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Melbourne sees record-breaking growth despite Q3 lockdowns

By Noemi Pamintuan-jara 08 December 2021 | 1 minute read

Low financing costs, change in housing-type preferences due to flexible work arrangements, and government support for owner-occupiers have contributed to Melbourne’s record-breaking growth for 2021, according to a new study.

Melbourne

RPM’s Q3 Residential Market and Economic Review revealed that despite Melbourne being under harsh lockdown restrictions for much of the three-month period, strong residential property demand continued through September quarter 2021 with 6,445 auctions held, and a clearance rate of nearly 90 per cent.

According to RPM group manager for research and data Michael Staedler: 

“The reduction in supply combined with high clearance rate suggests the presence of fierce competition among buyers for properties. The low borrowing costs and increased savings through the pandemic provided buyers with further ammunition to bid up prices, despite previous solid price growth already leading to the emergence of constrained affordability.”

Because of this, quarterly growth in the housing market has accelerated with the median price for both houses and apartments setting a new record high. However, the quarterly unit price increase was more modest, with inner-city unit markets remaining plagued by high vacancy rates due to the continued ban on foreigners entering Australia.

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Sales in the September quarter of 2021 recorded a preliminary median house price of $1,072,500, which is a 6.0 per cent rise from the previous quarter and a sharp 24.8 per cent increase from $859,500 during the same quarter a year ago. Q3 also saw a unit price of $680,500, a lift of 0.4 per cent from the previous quarter and a 9.1 per cent rise from the same quarter a year ago.

With the inner ring as an exception, all rings of Melbourne have had positive home growth since June. 

After reaching new highs, median prices fell 3.5 per cent to $1,704,500. Houses in the middle ring increased by 4.7 per cent to $1,264,500, while those in the outer ring increased by 1.8 per cent to $818,000. 

The price of homes in all rings is still higher than a year ago, with inner-ring homes up 12.7 per cent and middle-ring homes up a massive 28.1 per cent.

Mr Staedler highlighted the strong performance of Regional Victoria, praising “its impressive price growth this quarter, continuing to outperform Metropolitan Melbourne in the unit market, although for the first time this year, houses have seen lower growth than Melbourne.”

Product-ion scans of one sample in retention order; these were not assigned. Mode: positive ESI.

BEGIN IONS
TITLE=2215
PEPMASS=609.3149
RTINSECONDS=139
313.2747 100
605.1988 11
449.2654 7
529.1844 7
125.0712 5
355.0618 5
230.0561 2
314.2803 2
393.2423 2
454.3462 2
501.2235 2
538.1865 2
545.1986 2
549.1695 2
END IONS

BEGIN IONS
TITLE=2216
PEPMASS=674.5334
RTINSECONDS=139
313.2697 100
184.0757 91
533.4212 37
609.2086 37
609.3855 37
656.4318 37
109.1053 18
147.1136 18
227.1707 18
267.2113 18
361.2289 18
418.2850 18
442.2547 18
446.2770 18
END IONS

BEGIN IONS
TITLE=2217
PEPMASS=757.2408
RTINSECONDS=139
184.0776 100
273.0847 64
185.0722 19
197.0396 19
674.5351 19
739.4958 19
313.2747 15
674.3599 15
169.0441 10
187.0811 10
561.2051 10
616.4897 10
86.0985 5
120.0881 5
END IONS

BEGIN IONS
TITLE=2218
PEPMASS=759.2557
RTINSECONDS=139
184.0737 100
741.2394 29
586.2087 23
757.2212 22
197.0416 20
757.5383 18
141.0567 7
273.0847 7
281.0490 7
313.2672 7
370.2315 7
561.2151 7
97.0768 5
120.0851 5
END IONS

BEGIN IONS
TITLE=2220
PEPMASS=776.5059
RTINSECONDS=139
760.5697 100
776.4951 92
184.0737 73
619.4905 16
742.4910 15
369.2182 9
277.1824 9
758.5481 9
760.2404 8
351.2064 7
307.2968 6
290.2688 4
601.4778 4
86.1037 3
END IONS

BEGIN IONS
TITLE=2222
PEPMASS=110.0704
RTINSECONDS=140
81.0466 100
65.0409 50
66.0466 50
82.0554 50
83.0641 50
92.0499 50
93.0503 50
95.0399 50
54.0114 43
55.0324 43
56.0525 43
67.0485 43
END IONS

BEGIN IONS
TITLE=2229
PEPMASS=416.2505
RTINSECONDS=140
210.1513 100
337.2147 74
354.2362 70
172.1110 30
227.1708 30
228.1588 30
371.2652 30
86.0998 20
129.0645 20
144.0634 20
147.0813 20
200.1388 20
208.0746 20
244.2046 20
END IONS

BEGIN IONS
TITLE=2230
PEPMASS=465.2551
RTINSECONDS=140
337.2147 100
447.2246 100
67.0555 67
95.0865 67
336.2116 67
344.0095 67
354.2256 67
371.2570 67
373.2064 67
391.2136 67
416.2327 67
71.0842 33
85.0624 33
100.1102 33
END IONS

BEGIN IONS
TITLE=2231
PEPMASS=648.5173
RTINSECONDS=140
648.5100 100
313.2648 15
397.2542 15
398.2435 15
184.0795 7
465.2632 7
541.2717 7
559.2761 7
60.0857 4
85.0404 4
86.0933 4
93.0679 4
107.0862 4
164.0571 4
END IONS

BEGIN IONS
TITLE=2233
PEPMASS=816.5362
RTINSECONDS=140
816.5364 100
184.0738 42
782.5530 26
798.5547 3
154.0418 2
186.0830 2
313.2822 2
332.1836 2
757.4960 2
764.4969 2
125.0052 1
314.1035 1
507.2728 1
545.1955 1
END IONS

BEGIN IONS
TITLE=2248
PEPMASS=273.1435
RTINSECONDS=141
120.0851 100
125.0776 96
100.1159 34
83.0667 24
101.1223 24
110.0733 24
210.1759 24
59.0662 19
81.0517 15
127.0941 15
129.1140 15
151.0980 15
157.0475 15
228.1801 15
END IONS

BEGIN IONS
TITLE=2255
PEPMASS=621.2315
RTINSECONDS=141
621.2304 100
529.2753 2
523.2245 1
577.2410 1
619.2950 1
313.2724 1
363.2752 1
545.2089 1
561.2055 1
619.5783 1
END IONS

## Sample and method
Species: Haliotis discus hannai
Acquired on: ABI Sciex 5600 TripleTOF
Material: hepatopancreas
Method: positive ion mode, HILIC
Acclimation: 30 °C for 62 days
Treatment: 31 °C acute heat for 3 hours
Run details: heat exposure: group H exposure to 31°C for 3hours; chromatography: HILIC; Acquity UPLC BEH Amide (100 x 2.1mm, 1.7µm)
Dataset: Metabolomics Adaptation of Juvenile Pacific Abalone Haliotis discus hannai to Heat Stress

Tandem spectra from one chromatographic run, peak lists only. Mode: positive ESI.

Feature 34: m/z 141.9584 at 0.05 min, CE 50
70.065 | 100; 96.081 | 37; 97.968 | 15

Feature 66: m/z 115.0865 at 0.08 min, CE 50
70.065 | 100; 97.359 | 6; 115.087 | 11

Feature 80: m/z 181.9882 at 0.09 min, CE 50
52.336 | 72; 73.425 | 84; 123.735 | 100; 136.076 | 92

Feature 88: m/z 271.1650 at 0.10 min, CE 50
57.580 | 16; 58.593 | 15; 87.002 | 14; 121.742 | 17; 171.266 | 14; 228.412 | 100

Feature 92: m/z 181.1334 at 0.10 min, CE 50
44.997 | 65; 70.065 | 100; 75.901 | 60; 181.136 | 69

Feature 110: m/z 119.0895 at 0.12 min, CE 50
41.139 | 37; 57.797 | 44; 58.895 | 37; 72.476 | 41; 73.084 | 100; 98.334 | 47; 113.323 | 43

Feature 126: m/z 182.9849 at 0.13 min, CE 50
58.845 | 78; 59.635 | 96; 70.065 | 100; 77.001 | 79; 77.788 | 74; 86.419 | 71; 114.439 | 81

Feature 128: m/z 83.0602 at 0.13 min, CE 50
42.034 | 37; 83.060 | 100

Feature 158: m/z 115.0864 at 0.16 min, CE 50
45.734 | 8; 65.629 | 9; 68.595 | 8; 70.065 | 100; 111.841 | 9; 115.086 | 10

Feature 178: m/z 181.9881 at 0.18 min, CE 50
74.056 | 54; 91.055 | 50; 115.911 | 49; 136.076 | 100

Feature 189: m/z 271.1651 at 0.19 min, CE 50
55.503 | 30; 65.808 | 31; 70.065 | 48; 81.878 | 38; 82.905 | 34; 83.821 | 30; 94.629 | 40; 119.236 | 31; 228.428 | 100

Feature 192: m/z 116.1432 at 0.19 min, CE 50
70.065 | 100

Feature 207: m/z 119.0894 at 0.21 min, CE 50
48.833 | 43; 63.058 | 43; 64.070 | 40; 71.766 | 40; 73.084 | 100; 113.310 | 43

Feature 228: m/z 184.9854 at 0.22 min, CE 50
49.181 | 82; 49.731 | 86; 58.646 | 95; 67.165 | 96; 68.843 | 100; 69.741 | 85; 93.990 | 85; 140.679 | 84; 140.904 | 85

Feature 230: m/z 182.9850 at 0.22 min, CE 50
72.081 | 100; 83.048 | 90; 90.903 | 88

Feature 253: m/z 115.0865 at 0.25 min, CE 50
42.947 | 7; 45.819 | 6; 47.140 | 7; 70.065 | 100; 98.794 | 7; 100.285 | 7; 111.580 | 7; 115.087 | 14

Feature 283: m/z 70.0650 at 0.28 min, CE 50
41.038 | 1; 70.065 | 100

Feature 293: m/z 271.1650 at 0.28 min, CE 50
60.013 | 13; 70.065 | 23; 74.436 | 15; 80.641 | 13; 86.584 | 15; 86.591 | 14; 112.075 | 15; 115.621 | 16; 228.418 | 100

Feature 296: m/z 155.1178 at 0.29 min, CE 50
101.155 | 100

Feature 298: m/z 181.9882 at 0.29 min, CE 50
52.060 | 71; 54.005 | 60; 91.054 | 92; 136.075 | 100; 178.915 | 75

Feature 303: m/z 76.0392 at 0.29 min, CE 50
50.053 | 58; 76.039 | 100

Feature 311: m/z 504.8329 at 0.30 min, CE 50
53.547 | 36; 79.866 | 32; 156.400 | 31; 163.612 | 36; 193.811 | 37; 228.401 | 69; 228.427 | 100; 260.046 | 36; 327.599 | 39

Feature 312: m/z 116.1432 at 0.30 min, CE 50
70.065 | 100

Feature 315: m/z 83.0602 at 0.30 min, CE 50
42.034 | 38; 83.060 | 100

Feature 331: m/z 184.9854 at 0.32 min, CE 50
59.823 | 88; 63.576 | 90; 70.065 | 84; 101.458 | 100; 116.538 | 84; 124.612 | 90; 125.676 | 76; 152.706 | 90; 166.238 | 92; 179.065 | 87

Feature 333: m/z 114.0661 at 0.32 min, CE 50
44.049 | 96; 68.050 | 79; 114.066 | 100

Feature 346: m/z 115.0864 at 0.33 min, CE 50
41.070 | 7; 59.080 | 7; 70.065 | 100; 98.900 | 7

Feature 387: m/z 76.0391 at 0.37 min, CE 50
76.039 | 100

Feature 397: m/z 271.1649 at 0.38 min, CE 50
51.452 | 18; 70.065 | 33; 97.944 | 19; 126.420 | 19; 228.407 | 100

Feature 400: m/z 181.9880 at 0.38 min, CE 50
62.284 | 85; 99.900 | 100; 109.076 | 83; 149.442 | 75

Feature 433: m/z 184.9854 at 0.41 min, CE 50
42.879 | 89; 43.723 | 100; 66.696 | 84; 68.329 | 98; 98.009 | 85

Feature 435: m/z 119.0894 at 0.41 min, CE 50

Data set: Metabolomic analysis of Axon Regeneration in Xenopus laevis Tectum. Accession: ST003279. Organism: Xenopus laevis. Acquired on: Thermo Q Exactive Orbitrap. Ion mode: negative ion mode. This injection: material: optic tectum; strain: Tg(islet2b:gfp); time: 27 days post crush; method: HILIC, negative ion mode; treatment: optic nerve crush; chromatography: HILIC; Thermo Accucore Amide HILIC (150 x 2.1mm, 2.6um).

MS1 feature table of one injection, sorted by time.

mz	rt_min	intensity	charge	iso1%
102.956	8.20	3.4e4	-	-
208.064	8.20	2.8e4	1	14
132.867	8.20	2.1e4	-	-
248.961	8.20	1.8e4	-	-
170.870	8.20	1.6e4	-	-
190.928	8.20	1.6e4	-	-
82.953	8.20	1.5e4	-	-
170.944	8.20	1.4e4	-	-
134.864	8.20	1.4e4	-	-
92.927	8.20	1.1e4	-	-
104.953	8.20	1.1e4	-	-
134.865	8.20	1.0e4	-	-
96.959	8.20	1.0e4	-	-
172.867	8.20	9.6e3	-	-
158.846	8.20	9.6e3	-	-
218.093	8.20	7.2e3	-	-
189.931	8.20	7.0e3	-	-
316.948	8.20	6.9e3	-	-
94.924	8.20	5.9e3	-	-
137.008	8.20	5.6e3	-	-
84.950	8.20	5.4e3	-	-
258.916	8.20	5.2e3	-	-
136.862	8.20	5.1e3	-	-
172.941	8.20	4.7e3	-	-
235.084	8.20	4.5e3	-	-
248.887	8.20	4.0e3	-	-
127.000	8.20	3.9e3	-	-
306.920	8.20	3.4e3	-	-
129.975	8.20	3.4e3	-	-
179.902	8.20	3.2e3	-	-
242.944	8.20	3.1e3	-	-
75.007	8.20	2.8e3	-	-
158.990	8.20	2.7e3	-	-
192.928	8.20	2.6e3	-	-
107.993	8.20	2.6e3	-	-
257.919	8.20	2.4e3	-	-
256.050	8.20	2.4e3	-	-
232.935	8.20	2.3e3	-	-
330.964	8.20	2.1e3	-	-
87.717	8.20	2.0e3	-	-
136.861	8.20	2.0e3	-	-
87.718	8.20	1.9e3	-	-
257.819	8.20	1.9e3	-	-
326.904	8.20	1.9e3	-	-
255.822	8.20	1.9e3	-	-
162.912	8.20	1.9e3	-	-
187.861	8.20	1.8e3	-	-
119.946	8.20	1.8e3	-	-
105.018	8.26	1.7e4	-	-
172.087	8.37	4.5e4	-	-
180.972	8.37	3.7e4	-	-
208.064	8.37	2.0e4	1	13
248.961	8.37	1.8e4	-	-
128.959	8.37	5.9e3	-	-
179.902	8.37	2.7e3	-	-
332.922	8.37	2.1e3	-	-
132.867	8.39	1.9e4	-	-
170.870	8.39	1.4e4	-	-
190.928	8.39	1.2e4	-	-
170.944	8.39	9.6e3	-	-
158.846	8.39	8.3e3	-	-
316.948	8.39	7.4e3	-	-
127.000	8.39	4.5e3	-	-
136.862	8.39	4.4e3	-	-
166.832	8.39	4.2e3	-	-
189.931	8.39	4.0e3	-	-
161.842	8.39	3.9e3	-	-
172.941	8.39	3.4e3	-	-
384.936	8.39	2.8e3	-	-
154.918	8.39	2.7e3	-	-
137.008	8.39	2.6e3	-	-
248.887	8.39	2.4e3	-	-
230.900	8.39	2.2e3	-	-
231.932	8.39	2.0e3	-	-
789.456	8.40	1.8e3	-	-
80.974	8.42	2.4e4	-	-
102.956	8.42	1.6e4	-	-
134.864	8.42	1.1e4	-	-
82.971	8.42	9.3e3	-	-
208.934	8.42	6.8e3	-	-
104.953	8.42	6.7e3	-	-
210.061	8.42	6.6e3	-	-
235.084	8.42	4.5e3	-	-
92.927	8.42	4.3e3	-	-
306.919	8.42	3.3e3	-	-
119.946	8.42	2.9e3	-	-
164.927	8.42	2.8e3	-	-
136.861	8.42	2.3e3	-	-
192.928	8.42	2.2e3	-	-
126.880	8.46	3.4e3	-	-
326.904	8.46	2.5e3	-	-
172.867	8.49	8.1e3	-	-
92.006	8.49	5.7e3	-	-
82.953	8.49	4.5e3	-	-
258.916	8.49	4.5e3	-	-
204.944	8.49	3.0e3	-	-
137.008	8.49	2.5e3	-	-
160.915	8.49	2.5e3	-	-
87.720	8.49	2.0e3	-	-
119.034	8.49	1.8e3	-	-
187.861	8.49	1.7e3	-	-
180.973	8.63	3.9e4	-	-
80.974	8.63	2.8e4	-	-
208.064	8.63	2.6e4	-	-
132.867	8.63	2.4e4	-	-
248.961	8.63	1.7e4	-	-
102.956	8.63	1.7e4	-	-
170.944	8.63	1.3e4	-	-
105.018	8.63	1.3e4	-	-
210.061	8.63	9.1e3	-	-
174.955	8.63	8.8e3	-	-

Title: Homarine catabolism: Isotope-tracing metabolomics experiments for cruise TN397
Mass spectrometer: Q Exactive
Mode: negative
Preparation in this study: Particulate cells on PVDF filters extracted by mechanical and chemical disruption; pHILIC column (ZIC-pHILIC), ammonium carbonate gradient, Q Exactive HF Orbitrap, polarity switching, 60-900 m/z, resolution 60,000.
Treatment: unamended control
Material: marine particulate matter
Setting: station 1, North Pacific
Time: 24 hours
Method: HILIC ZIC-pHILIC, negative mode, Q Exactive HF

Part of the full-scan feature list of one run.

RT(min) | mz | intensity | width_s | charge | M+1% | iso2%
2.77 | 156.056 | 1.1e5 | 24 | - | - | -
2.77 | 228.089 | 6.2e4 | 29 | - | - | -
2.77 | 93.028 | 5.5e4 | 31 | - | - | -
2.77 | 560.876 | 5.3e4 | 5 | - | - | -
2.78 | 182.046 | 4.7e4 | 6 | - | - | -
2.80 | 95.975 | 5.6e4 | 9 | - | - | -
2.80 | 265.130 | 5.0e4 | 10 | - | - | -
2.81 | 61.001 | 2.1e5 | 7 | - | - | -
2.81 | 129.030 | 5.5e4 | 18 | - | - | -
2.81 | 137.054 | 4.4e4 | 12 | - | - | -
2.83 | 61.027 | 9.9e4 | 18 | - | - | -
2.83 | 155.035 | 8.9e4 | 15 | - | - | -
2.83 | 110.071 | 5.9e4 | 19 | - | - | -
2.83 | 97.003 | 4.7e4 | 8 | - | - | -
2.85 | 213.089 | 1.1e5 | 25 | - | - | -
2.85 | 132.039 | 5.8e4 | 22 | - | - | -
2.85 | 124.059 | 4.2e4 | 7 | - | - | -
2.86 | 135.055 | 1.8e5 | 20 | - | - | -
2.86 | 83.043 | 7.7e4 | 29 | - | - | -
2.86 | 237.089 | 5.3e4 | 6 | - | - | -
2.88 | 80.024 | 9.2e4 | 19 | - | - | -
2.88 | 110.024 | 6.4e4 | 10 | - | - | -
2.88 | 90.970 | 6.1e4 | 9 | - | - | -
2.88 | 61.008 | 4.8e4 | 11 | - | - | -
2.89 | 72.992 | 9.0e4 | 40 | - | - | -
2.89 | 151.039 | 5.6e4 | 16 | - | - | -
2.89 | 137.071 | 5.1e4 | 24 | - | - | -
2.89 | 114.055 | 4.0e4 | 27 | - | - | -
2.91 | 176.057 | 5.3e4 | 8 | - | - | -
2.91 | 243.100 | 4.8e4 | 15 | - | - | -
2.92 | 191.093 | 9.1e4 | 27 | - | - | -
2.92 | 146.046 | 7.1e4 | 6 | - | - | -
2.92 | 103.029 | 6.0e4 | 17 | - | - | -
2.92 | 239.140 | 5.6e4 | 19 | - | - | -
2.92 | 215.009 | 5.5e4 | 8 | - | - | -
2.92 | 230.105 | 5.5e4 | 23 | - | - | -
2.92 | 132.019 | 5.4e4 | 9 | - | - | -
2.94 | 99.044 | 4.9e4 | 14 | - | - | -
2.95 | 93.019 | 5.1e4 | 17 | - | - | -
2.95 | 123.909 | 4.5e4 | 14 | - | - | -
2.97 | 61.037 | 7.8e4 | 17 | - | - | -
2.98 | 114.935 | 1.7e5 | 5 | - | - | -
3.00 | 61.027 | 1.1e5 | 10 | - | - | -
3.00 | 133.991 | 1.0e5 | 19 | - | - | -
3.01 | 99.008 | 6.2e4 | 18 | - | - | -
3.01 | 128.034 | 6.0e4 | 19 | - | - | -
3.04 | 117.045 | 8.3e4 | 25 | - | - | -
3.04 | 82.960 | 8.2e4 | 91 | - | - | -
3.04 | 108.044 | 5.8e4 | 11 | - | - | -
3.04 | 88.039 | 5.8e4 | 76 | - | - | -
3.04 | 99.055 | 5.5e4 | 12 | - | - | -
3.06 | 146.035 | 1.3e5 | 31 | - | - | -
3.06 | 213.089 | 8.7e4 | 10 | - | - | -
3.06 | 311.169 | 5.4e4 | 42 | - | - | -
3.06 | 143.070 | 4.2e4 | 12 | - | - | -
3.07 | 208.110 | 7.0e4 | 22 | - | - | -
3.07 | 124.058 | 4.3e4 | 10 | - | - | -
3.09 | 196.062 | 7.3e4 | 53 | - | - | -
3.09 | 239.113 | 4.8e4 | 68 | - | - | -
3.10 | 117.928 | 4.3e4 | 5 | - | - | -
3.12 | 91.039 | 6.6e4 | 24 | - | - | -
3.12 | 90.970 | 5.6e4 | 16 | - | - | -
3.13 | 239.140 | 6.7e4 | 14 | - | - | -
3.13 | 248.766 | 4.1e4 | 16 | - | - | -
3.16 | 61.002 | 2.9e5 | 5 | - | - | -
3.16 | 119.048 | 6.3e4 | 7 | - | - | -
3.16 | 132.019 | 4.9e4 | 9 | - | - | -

Houses in Regional Victoria are now $570,000, while units are $394,500, representing rises of 2.4 per cent and 1.9 per cent over the previous quarter. 

When comparing current area prices to a year ago, homes are up 28.2 per cent, while units are up 19.2 per cent. The prevalence of work from home options has aided Regional Victoria's sustained price development, allowing people to prioritize lifestyle homes and an increase in demand for additional land.

The higher demand for land is reflected in a 2.5 per cent hike of the preliminary median land price for the September quarter of 2021 to $326,000 from the previous quarter, and 6.7 per cent from the same quarter a year prior.

RPM’s research and data group manager has noted the relative affordability advantage of new homes in growth areas which has expanded as vacant lot prices have grown at a slower rate than the existing housing market. 

“This increases attractiveness of new homes in greenfield areas as more people are priced out of established markets, and provides some prospects for solid lot price growth to continue through late 2021 and into 2022, notwithstanding the greater serviceability test on new home loan applicants that may reduce the borrowing capacity for future purchasers,” he said.

Emerging trends

Daniel Gradwell, economist at ANZ, has concurred with Mr Staedler while weighing in on the impact of the HomeBuilder grant’s conclusion:

“The greenfield sector and detached housing have been driving significant growth, but with the removal of key accelerator initiative HomeBuilder, we’ve seen approvals drop off. Now a new trend is emerging, with units and apartments approvals starting to pick up.”

Unit and apartment approvals in the September quarter were nearly double the cycle low for the 2020/21 new year period, Mr Gradwell shared. 

Although Mr Gradwell admitted that this hasn't yet translated into construction activity, he opined it's certainly encouraging for the industry as a whole and has led to some fascinating dynamics arising inside the units and apartments industry.